November 10, 2011
Dear Dr. Holzwarth, Dear Dr. Konukiewitz:
Last month we received your invitation for the Bonn Nexus Conference, together with about 50 other civil society representatives. Given the challenging title of the Conference, and its timing within the preparatory process for RIO+20, we gladly accepted to participate in the discussions.
Given the need for some radical and significant changes in our approach to the water, energy and food security nexus, we expected that the program would include presentations and speakers that would stimulate ‘out of the box’ thinking, and would even generate new relations between the diverse participants that will be present during the meeting.
However, based on the program of the Conference published three weeks ago, we are seriously questioning the usefulness of our presence, both for the people organizing the Conference and for ourselves. We find that the program is imbalanced, emphasising technological and market-based solutions while paying hardly any attention to crucial issues such as governance. We feel this imbalance is also reflected in the composition of the various panels, given the large number of experts representing international institutions –including globally operating NGOs- and companies, and the limited number of experts and representatives from a broader group of NGOs and the ‘Global South’. Despite the Civil Society advisory group members raising these concerns, to get a better balance and civil society inclusion in the current program, this continues: for example we hear that 'CSO practitioner presentations’ that are planned such as the presentation from an India on rain-fed agriculture are not yet featured in the program.
We especially regret that 'hot issues' related to mainstream approaches to solve the unfolding planetary crises that were suggested by the civil society advisory group, were ignored. Many of these issues are crucial when analyzing market-based solutions and technologies that are sometimes touted as 'silver bullets' for global crises. These issues require an honest and open debate in the context of the Nexus discussions. We strongly urge you to consider opening such spaces.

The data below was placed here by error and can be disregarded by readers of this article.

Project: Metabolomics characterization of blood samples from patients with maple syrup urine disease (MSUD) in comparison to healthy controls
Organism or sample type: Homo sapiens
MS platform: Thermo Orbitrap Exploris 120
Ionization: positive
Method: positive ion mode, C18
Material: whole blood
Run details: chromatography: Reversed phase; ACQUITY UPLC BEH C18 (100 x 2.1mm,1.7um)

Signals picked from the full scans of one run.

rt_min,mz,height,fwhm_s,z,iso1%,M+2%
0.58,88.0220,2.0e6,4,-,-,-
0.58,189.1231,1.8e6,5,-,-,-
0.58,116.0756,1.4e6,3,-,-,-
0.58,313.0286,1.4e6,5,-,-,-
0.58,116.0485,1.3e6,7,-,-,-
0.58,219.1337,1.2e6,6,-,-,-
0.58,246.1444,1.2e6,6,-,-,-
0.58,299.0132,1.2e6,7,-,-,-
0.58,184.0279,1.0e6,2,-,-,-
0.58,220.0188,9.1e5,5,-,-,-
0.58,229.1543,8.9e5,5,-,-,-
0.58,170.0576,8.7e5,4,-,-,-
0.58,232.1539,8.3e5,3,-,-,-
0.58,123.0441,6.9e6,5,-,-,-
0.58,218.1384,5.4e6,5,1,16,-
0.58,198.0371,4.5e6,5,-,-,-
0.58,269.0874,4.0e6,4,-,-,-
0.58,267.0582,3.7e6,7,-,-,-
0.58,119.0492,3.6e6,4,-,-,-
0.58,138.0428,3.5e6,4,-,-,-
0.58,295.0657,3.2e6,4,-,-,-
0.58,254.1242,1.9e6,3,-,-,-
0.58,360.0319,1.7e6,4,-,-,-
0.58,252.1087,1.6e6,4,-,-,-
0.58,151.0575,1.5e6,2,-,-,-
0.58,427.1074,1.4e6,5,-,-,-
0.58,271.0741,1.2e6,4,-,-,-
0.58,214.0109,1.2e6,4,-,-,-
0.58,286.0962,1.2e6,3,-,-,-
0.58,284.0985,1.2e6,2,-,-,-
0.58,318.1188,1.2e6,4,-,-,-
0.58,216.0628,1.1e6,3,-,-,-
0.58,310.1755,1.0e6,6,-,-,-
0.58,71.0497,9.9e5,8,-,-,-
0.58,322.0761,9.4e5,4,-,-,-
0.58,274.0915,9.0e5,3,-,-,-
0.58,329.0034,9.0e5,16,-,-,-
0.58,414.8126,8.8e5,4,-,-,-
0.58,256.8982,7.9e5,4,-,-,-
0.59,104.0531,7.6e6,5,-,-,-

We appreciate the German Federal Government’s efforts to generate discussions on the future of our societies and our planet. However as it is framed now, we have serious doubts as to whether this program will allow us to take significant steps towards sustainability for all; in fact we suspect it might take us backwards.
We fear that the Nexus Conference is setting a dangerous precedent for UNCSD Rio+20, giving the main stage to private sector and international organizations, downplaying the responsibilities of governments, and providing limited, inconsequential and controlled participation by civil society. The challenges and emerging issues to be addressed in Rio de Janeiro require ample space for civil society to engage meaningfully.
We would appreciate it if you could open up space in the program of the Nexus Conference for dialogues on governance that include speakers from civil society and the Global South, in order to ensure that your initiative, and our time together between November 16 and 18 will make a difference. In particular, we suggest that each panellist be asked to frame their discussion not only in terms of environmental sustainability and economic viability but in terms of human rights, equity and environmental justice, and that any nexus solution is informed by such a framing.
With best regards,
1. Roxana Castellón T., Agua Sustentable, Bolivia.
2. Danielle Hirsch, Both ENDS, The Netherlands;
3. Hemantha Withanage, Centre for Environmental Justice, Sri Lanka;
4. Ulrich Eichelmann, ECA Watch, Austria;
5. Liane Greeff, EcoDoc Africa, South Africa;
6. Neth Dano, ETC Group, Philippines;
7. Jim Thomas, ETC Group, Canada;
8. Pat Mooney, ETC group Canada;
9. Nathalie Seguin, Freshwater Action Network (FANMex), México;
10. Gabriella Zanzanaini, Food & Water Europe, Belgium.
11. Heike Drillisch, GegenStroemung - CounterCurrent, Germany;
12. Jeff Conant, Global Justice Ecology Project, U.S.A;
13. Catarina Illsley, Grupo de Estudios Ambientales A.C. (GEA), México;
14. Gopal Siwakoti 'Chintan', Himalayan & Peninsular Hydro-Ecological Network (HYPHEN), WAFED, Nepal;
15. Paul Quintos, IBON International, Philippines;
16. Shiney Varghese, Institute for Agriculture and Trade Policy, U.S.A;
17. Peter Bosshard, Intenational Rivers, U.S.A;
18. Sena Alouka, Jeunes Volontaires pour l'Environnement Lomé, Togo;
19. Shripad Dharmadhikary, Manthan, India;
20. Aksel Nærstad, More and Better Network, Norway;
21. Michael Mazgaonkar, Mozda Collective, India;
22. David Boys, Public Services International, France;
23. Ron Sawyer, SARAR Transformación SC, México;
24. Himanshu Thakkar, South Asia Network on Dams, Rivers & People (SANDRP), India;
25. Juan Hoffmaister, Third World Network, Costa Rica;
26. Ratan Bhandari, Water and Energy Users' Federation-Nepal (WAFED), Nepal.